2030 Agenda demands meaningful participation from persons with disabilities
It has been 10 years since the adoption of the Convention on the Rights of Persons with Disabilities (CRPD) by the UN General Assembly in December 2006, and we are close to universal ratification of the treaty. This is a great achievement that recognizes the move from a charitable and medical approach to a human rights-based approach, ensuring an inclusive and accessible development for all.
The second decade of implementation of the CRPD will happen within, and will be amplified by, the framework of the Sustainable Development Goals adopted in 2015. The SDGs are universal, they are ambitious and they ensure that we leave no one behind. Progress has been made to reach with rights, technology, social protection, science, affirmative action and awareness those of our friends, family members and fellow citizens who live with a disability.
So as we focus on supporting countries to achieve the SDGs, what will achieving the different goals and targets mean for persons with disabilities? For starters, we are talking about a very large group of citizens: 15 percent of the world’s population live with a disability – more than the peoples of the European Union, Russia and the United States together. In developing countries, three out of four are women, which also demands a gender analysis of causes and a robust engendered suite of interventions.
What could these be?
First, we need to ensure that persons with disabilities are active participants at the global and national level as policies are developed to promote sustainable development and peace. For example, in Bhutan, UNDP is supporting the inclusion of persons with disabilities in the formulation of national development plans. An assessment jointly conducted by UNDP and the Gross National Happiness Commission identifies people with disability as a priority group and recommends affirmative legislation supporting their rights.
In Belarus, UNDP is focusing efforts to reach SDG 10 on reduced inequalities. The Inclusive Belarus campaign aims to raise awareness about discrimination, barriers and inequality and fight the stigma and stereotypes that exist about vulnerable groups.
Second, data must be gathered and analyzed to measure progress. National development plans articulating priorities for peace, the planet, prosperity and partnerships should be inclusive of persons with disabilities and reflect their priorities, not only as a means of ensuring social protection, but to promote their empowerment and their rights across the full range of the SDGs
Justice sector reform, for example, will require understanding how marginalized groups in general, and persons with disabilities in particular, face mistreatment and are disproportionately denied access to justice. Women and girls who are disabled are at a higher risk of violence and abuse, including in situations of humanitarian crises.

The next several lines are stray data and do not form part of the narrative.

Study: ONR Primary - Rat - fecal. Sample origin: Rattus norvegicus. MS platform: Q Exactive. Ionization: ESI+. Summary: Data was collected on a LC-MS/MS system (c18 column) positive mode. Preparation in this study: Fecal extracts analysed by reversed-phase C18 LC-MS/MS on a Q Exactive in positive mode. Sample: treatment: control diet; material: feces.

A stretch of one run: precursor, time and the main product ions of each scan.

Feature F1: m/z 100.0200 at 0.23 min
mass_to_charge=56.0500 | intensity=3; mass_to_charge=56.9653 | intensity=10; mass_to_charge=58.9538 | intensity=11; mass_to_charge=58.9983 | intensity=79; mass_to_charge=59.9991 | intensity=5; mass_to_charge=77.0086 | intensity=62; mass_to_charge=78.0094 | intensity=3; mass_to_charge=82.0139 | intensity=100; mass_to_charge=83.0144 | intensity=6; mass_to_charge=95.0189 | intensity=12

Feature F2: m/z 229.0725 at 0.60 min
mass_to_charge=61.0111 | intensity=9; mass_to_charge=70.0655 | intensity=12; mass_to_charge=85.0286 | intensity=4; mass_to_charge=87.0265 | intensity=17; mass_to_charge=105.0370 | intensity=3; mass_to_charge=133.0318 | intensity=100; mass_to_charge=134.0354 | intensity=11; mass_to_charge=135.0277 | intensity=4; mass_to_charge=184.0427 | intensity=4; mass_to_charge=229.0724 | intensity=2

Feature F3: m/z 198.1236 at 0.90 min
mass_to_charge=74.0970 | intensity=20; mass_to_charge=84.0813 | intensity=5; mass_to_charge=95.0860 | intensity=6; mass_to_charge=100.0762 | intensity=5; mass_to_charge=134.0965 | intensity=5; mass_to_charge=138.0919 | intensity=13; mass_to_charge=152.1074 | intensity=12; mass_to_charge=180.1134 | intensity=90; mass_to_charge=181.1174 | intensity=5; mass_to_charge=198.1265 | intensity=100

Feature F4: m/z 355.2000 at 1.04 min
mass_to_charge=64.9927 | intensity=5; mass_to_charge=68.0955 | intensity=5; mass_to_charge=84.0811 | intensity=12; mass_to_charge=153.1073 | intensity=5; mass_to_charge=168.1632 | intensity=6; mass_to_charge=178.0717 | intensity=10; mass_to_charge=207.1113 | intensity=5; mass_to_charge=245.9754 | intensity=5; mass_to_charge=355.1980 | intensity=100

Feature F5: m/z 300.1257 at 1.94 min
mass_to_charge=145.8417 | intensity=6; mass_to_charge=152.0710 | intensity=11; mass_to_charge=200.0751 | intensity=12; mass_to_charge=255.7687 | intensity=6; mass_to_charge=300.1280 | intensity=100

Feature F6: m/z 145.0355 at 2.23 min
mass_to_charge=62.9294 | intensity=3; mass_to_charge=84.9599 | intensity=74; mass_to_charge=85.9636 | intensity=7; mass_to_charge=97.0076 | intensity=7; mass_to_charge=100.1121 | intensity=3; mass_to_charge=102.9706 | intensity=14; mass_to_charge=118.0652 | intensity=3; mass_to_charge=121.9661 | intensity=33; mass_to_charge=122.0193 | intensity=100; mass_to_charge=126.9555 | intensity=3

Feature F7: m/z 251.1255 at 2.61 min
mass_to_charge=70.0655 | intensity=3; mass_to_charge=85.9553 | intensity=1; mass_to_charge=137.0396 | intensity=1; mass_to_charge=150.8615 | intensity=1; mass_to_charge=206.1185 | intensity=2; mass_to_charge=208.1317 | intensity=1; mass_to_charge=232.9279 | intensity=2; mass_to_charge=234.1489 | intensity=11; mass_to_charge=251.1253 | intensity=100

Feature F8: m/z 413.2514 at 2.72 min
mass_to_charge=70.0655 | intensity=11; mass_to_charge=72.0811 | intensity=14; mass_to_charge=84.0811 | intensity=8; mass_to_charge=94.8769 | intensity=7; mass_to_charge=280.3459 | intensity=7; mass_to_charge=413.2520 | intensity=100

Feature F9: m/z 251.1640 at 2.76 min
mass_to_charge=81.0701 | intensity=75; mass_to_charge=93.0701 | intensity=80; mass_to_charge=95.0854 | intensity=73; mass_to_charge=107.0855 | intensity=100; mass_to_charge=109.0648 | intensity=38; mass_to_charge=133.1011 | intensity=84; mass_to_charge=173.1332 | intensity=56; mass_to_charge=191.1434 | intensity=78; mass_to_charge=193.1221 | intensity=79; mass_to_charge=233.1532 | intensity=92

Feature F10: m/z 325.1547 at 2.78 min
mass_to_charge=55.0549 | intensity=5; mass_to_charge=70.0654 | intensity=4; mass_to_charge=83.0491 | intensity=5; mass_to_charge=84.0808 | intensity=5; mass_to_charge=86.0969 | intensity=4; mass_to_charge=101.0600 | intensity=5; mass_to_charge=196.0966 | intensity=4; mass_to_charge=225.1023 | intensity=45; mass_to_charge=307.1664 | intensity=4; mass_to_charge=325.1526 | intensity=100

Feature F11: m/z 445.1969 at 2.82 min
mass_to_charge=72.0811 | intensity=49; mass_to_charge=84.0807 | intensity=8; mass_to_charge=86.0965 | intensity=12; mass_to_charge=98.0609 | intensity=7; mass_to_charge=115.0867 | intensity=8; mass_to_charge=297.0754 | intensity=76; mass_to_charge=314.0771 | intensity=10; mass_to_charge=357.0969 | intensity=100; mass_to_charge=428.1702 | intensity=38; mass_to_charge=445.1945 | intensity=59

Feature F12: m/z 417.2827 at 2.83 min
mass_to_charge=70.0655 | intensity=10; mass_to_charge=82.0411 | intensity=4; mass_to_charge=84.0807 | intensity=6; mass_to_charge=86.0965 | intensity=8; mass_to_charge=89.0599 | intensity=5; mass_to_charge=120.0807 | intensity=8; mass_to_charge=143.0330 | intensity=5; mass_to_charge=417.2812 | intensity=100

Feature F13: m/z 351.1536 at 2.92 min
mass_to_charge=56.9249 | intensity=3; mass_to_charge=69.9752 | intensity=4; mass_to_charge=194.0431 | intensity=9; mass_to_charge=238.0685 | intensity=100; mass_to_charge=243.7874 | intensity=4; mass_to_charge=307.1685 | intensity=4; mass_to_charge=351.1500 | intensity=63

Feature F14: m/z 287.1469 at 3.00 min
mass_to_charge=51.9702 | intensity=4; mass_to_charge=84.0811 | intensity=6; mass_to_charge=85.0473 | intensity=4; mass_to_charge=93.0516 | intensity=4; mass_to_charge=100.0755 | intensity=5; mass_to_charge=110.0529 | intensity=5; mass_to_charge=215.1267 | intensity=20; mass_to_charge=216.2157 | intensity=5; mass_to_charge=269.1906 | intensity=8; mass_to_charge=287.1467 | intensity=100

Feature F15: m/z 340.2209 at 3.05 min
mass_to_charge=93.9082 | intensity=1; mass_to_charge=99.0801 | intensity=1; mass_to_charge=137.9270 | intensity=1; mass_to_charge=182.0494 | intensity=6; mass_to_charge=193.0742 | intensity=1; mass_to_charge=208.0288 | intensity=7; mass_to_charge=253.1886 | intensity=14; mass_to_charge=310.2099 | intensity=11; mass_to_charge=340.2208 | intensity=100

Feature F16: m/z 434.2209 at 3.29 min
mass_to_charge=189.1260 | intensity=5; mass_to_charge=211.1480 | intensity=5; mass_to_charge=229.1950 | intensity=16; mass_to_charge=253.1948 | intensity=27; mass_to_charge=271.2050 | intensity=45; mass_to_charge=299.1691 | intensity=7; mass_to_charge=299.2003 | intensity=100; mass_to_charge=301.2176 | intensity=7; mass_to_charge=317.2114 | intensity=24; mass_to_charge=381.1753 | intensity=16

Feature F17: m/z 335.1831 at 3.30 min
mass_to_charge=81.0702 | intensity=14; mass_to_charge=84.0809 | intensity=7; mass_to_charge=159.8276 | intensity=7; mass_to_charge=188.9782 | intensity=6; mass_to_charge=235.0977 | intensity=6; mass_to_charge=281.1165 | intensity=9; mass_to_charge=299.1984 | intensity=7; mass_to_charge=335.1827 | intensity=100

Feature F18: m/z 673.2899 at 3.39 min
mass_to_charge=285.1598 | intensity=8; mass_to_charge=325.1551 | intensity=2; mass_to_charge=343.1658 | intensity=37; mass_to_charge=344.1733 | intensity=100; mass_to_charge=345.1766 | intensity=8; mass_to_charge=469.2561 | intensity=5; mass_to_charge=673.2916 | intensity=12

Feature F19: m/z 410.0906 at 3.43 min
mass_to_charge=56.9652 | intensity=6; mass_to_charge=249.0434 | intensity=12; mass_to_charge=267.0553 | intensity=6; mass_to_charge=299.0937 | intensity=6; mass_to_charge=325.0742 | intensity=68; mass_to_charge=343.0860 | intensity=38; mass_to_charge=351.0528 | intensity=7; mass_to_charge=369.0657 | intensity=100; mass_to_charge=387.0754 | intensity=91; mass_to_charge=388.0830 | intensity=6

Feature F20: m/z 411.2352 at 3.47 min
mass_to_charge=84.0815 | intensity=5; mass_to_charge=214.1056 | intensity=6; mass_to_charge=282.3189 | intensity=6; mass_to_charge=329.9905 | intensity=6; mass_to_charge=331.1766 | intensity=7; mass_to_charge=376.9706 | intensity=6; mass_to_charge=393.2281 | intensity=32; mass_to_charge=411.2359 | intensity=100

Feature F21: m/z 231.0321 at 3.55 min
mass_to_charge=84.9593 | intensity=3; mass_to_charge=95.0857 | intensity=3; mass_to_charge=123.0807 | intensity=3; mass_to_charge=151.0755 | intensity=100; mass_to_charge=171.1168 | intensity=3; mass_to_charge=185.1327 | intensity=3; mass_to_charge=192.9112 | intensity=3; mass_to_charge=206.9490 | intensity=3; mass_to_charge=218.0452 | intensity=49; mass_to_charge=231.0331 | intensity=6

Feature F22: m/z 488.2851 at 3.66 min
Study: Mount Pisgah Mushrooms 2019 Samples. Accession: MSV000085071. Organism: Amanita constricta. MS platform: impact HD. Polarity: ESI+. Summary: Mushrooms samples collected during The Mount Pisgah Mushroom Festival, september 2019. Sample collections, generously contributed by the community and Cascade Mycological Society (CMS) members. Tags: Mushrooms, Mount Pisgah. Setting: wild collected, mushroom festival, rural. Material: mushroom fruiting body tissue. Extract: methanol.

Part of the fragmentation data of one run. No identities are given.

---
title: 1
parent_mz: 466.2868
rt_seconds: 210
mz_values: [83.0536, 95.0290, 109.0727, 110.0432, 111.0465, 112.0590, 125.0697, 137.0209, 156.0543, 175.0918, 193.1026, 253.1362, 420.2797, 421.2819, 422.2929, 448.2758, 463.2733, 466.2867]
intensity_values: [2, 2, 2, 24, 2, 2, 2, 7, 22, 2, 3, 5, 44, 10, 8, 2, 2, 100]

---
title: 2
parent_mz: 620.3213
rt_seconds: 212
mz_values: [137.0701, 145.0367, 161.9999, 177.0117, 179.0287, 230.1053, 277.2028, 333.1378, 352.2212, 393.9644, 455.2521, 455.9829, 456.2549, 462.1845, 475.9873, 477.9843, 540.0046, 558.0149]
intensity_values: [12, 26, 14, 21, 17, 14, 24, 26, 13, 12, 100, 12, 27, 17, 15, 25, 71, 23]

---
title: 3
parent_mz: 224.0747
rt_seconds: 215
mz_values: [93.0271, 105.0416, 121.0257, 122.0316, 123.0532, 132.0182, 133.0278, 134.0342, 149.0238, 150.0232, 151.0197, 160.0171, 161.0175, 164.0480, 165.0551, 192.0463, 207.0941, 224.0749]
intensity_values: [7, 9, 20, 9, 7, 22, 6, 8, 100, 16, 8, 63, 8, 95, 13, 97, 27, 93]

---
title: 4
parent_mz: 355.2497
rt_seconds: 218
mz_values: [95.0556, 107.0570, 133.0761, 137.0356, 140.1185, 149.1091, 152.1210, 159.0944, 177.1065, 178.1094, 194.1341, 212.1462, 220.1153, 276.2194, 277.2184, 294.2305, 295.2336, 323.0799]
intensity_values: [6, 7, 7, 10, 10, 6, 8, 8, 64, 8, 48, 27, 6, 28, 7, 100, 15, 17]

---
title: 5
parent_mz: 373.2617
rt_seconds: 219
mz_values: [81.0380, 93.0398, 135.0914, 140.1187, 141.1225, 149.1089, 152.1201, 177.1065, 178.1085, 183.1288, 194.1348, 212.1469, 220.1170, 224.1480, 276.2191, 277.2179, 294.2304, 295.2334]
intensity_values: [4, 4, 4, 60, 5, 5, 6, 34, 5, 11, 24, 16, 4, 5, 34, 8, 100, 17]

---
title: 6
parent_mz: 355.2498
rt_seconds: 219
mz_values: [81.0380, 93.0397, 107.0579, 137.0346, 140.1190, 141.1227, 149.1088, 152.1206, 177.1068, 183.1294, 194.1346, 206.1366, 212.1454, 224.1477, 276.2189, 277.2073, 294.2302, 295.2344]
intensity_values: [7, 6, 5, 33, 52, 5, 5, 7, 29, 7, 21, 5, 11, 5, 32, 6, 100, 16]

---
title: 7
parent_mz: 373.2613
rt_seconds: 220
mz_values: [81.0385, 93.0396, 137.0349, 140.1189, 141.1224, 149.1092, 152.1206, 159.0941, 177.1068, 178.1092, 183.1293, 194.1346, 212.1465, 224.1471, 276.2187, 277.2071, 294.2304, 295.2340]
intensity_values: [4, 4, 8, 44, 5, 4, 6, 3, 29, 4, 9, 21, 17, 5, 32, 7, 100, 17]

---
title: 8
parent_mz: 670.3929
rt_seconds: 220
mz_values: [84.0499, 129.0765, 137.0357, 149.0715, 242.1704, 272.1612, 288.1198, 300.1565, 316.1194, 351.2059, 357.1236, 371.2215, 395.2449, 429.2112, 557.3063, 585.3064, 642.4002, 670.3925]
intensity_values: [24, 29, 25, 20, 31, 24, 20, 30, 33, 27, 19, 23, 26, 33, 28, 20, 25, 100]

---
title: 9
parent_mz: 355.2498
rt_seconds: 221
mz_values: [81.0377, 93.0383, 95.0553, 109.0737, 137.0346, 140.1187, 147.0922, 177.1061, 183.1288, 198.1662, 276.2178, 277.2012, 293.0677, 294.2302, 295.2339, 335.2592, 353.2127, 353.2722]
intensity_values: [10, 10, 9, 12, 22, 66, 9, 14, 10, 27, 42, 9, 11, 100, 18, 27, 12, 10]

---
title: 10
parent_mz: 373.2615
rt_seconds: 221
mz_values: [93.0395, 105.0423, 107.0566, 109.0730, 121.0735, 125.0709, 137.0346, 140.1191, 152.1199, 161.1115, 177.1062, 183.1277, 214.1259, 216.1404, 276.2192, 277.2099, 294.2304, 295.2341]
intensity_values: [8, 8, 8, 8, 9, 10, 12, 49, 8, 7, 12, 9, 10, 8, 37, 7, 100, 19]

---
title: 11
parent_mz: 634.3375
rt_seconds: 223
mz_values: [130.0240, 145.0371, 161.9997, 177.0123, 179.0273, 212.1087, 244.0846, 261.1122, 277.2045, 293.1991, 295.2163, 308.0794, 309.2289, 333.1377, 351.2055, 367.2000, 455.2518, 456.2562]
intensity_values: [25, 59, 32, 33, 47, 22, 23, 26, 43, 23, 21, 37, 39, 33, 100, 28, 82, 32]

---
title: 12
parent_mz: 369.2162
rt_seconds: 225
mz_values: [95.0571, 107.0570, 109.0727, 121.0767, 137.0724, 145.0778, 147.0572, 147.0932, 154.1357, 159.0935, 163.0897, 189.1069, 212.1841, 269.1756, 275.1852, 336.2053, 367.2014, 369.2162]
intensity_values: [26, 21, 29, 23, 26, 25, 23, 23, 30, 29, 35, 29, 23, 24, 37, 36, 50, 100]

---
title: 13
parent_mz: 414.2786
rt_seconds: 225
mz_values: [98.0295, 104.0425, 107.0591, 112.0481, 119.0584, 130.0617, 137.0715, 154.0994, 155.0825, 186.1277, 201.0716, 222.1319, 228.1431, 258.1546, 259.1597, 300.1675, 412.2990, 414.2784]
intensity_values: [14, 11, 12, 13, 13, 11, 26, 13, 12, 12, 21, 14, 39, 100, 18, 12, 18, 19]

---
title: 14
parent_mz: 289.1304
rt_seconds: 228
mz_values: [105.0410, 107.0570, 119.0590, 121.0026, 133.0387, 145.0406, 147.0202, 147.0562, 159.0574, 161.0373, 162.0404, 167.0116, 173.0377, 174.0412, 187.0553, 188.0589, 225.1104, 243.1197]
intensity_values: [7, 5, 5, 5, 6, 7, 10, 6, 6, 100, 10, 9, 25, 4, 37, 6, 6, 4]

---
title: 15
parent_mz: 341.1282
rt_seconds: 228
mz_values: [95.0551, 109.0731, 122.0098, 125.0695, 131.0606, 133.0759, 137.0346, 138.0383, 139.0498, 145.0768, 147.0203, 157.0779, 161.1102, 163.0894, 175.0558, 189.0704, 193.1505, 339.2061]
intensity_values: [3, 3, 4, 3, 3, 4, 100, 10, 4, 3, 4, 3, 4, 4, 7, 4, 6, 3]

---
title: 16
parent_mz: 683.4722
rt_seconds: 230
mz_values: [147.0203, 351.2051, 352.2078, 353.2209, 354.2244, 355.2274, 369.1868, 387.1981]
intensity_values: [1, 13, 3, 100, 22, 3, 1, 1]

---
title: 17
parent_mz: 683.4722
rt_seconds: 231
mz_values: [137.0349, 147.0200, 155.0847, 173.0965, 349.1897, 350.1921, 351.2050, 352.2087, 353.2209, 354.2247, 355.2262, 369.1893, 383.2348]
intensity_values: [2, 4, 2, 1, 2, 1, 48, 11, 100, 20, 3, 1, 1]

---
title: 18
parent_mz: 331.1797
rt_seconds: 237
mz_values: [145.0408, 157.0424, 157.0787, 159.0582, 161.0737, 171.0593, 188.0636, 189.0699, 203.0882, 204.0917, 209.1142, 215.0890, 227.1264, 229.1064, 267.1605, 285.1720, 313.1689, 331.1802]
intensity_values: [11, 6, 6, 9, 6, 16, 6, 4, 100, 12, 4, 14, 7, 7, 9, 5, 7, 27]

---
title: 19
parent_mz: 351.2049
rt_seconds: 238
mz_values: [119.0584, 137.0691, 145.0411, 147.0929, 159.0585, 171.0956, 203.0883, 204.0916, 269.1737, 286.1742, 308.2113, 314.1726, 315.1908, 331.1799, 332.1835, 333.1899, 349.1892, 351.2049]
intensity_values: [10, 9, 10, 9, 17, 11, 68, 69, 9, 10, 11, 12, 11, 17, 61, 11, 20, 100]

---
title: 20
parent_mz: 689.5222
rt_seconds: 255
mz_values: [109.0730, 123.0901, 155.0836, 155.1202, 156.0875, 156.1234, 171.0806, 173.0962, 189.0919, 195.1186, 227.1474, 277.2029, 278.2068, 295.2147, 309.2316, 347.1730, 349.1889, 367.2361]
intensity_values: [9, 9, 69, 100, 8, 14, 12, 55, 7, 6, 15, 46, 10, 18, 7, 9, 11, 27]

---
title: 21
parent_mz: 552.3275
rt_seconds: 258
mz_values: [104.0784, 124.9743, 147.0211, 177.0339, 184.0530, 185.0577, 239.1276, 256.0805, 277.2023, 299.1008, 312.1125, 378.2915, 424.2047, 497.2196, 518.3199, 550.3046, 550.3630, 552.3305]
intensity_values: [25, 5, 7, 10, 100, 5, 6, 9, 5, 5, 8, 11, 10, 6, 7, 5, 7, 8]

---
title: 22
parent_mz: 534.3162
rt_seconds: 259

Statistics collected on violence should reflect this reality. The SDG indicator on access to justice also calls for measuring the percentage of the prison population that is held in pre-trial detention. It will be important to understand to what extent the indicator will be disaggregated to take into account persons who face physical, mental, intellectual or sensory disabilities. These data can be useful to develop specialized services for persons with disabilities and ensure that the law adequately protects them. In Vietnam, for example, legal service providers raise awareness on how to better access and protect the rights and entitlements of persons with disabilities.
Third, development programmes will specifically promote the rights of persons with disabilities and actively partner with disabled persons organizations. In Cambodia, UNDP works with UNICEF and WHO to support national efforts to coordinate and implement the National Disability Strategic Plan as well as to strengthen capacities of Cambodian Disabled Persons Organizations.
In Turkmenistan, in an effort to promote social inclusion, UNDP supports the capacities and leadership of women with disabilities. In Lebanon, as part of its electoral assistance, UNDP is promoting the political participation of persons with disabilities by making polling centres more accessible and disseminating audio and braille materials.
Reducing inequalities requires a specific focus on those who have been marginalized and ignored. In many countries persons with disabilities continue to face the widespread denial of their fundamental rights. If we are to leave no-one behind, then our collective responsibility lies in promoting the rights of people with disability, so they also can live their lives with dignity and free from fear and want.